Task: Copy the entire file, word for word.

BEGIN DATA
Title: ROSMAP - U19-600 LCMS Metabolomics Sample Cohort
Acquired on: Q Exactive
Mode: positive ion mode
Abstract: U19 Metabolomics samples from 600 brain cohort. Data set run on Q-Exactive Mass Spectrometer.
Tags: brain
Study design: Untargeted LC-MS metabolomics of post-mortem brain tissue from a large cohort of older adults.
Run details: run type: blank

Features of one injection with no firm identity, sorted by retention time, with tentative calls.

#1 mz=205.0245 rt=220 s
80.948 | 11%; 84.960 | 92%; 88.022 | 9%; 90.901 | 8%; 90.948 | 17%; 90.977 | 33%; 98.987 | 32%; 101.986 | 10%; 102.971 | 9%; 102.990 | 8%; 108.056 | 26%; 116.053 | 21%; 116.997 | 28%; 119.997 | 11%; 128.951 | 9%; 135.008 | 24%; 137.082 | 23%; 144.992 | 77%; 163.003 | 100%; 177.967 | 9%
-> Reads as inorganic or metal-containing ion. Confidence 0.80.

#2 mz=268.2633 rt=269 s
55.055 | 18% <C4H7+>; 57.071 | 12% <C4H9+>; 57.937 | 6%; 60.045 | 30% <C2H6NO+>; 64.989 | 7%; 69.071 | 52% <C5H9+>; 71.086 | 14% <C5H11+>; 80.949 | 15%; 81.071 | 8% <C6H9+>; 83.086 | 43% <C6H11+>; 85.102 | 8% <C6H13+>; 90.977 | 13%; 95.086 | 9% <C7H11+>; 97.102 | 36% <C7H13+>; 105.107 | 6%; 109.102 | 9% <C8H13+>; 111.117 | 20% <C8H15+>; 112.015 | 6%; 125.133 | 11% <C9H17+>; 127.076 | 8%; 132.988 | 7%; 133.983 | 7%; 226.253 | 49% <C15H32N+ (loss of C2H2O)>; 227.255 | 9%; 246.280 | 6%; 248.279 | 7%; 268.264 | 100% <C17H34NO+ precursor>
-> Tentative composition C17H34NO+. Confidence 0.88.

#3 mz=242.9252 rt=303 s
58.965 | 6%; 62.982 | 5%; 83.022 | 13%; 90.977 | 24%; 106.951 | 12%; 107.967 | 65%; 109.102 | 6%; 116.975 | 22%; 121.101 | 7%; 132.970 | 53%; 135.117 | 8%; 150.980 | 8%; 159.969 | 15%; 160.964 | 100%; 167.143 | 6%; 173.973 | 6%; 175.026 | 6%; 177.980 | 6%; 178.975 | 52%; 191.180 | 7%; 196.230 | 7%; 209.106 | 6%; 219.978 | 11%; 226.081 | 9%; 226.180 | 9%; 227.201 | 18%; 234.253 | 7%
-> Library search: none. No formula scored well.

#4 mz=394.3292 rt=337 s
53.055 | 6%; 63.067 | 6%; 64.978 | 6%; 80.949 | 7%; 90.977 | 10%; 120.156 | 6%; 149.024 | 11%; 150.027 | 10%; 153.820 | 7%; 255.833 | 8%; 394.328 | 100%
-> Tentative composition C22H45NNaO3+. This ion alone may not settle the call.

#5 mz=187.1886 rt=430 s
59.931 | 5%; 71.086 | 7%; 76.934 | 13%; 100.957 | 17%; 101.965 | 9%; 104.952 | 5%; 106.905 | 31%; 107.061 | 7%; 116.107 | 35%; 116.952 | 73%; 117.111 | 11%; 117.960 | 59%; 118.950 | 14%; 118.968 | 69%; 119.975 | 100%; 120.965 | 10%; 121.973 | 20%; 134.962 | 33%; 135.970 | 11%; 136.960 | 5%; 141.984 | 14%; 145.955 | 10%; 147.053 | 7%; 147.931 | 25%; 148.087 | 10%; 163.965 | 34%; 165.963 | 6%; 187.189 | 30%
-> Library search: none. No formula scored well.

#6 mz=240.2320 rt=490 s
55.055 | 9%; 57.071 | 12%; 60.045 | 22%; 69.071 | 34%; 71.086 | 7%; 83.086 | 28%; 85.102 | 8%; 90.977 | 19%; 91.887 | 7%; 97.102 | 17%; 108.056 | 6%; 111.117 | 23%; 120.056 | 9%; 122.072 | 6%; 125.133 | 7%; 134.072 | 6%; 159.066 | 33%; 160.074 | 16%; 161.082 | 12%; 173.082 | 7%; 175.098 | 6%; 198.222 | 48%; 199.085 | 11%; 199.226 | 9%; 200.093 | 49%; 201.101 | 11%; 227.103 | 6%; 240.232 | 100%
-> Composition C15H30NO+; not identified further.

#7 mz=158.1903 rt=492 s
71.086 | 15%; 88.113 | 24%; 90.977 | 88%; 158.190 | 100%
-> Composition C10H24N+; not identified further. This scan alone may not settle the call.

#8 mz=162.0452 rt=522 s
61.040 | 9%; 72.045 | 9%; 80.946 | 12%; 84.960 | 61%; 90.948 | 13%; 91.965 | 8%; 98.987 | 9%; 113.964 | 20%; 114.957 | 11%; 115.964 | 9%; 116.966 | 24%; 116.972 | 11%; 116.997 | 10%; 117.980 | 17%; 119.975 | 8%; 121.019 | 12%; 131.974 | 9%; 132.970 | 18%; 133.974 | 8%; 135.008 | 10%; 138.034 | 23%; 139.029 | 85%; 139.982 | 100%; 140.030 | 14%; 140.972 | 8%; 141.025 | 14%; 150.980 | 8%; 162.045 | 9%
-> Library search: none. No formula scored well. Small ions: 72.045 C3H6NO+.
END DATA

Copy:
Title: ROSMAP - U19-600 LCMS Metabolomics Sample Cohort
Acquired on: Q Exactive
Mode: positive ion mode
Abstract: U19 Metabolomics samples from 600 brain cohort. Data set run on Q-Exactive Mass Spectrometer.
Tags: brain
Study design: Untargeted LC-MS metabolomics of post-mortem brain tissue from a large cohort of older adults.
Run details: run type: blank

Features of one injection with no firm identity, sorted by retention time, with tentative calls.

#1 mz=205.0245 rt=220 s
80.948 | 11%; 84.960 | 92%; 88.022 | 9%; 90.901 | 8%; 90.948 | 17%; 90.977 | 33%; 98.987 | 32%; 101.986 | 10%; 102.971 | 9%; 102.990 | 8%; 108.056 | 26%; 116.053 | 21%; 116.997 | 28%; 119.997 | 11%; 128.951 | 9%; 135.008 | 24%; 137.082 | 23%; 144.992 | 77%; 163.003 | 100%; 177.967 | 9%
-> Reads as inorganic or metal-containing ion. Confidence 0.80.

#2 mz=268.2633 rt=269 s
55.055 | 18% <C4H7+>; 57.071 | 12% <C4H9+>; 57.937 | 6%; 60.045 | 30% <C2H6NO+>; 64.989 | 7%; 69.071 | 52% <C5H9+>; 71.086 | 14% <C5H11+>; 80.949 | 15%; 81.071 | 8% <C6H9+>; 83.086 | 43% <C6H11+>; 85.102 | 8% <C6H13+>; 90.977 | 13%; 95.086 | 9% <C7H11+>; 97.102 | 36% <C7H13+>; 105.107 | 6%; 109.102 | 9% <C8H13+>; 111.117 | 20% <C8H15+>; 112.015 | 6%; 125.133 | 11% <C9H17+>; 127.076 | 8%; 132.988 | 7%; 133.983 | 7%; 226.253 | 49% <C15H32N+ (loss of C2H2O)>; 227.255 | 9%; 246.280 | 6%; 248.279 | 7%; 268.264 | 100% <C17H34NO+ precursor>
-> Tentative composition C17H34NO+. Confidence 0.88.

#3 mz=242.9252 rt=303 s
58.965 | 6%; 62.982 | 5%; 83.022 | 13%; 90.977 | 24%; 106.951 | 12%; 107.967 | 65%; 109.102 | 6%; 116.975 | 22%; 121.101 | 7%; 132.970 | 53%; 135.117 | 8%; 150.980 | 8%; 159.969 | 15%; 160.964 | 100%; 167.143 | 6%; 173.973 | 6%; 175.026 | 6%; 177.980 | 6%; 178.975 | 52%; 191.180 | 7%; 196.230 | 7%; 209.106 | 6%; 219.978 | 11%; 226.081 | 9%; 226.180 | 9%; 227.201 | 18%; 234.253 | 7%
-> Library search: none. No formula scored well.

#4 mz=394.3292 rt=337 s
53.055 | 6%; 63.067 | 6%; 64.978 | 6%; 80.949 | 7%; 90.977 | 10%; 120.156 | 6%; 149.024 | 11%; 150.027 | 10%; 153.820 | 7%; 255.833 | 8%; 394.328 | 100%
-> Tentative composition C22H45NNaO3+. This ion alone may not settle the call.

#5 mz=187.1886 rt=430 s
59.931 | 5%; 71.086 | 7%; 76.934 | 13%; 100.957 | 17%; 101.965 | 9%; 104.952 | 5%; 106.905 | 31%; 107.061 | 7%; 116.107 | 35%; 116.952 | 73%; 117.111 | 11%; 117.960 | 59%; 118.950 | 14%; 118.968 | 69%; 119.975 | 100%; 120.965 | 10%; 121.973 | 20%; 134.962 | 33%; 135.970 | 11%; 136.960 | 5%; 141.984 | 14%; 145.955 | 10%; 147.053 | 7%; 147.931 | 25%; 148.087 | 10%; 163.965 | 34%; 165.963 | 6%; 187.189 | 30%
-> Library search: none. No formula scored well.

#6 mz=240.2320 rt=490 s
55.055 | 9%; 57.071 | 12%; 60.045 | 22%; 69.071 | 34%; 71.086 | 7%; 83.086 | 28%; 85.102 | 8%; 90.977 | 19%; 91.887 | 7%; 97.102 | 17%; 108.056 | 6%; 111.117 | 23%; 120.056 | 9%; 122.072 | 6%; 125.133 | 7%; 134.072 | 6%; 159.066 | 33%; 160.074 | 16%; 161.082 | 12%; 173.082 | 7%; 175.098 | 6%; 198.222 | 48%; 199.085 | 11%; 199.226 | 9%; 200.093 | 49%; 201.101 | 11%; 227.103 | 6%; 240.232 | 100%
-> Composition C15H30NO+; not identified further.

#7 mz=158.1903 rt=492 s
71.086 | 15%; 88.113 | 24%; 90.977 | 88%; 158.190 | 100%
-> Composition C10H24N+; not identified further. This scan alone may not settle the call.

#8 mz=162.0452 rt=522 s
61.040 | 9%; 72.045 | 9%; 80.946 | 12%; 84.960 | 61%; 90.948 | 13%; 91.965 | 8%; 98.987 | 9%; 113.964 | 20%; 114.957 | 11%; 115.964 | 9%; 116.966 | 24%; 116.972 | 11%; 116.997 | 10%; 117.980 | 17%; 119.975 | 8%; 121.019 | 12%; 131.974 | 9%; 132.970 | 18%; 133.974 | 8%; 135.008 | 10%; 138.034 | 23%; 139.029 | 85%; 139.982 | 100%; 140.030 | 14%; 140.972 | 8%; 141.025 | 14%; 150.980 | 8%; 162.045 | 9%
-> Library search: none. No formula scored well. Small ions: 72.045 C3H6NO+.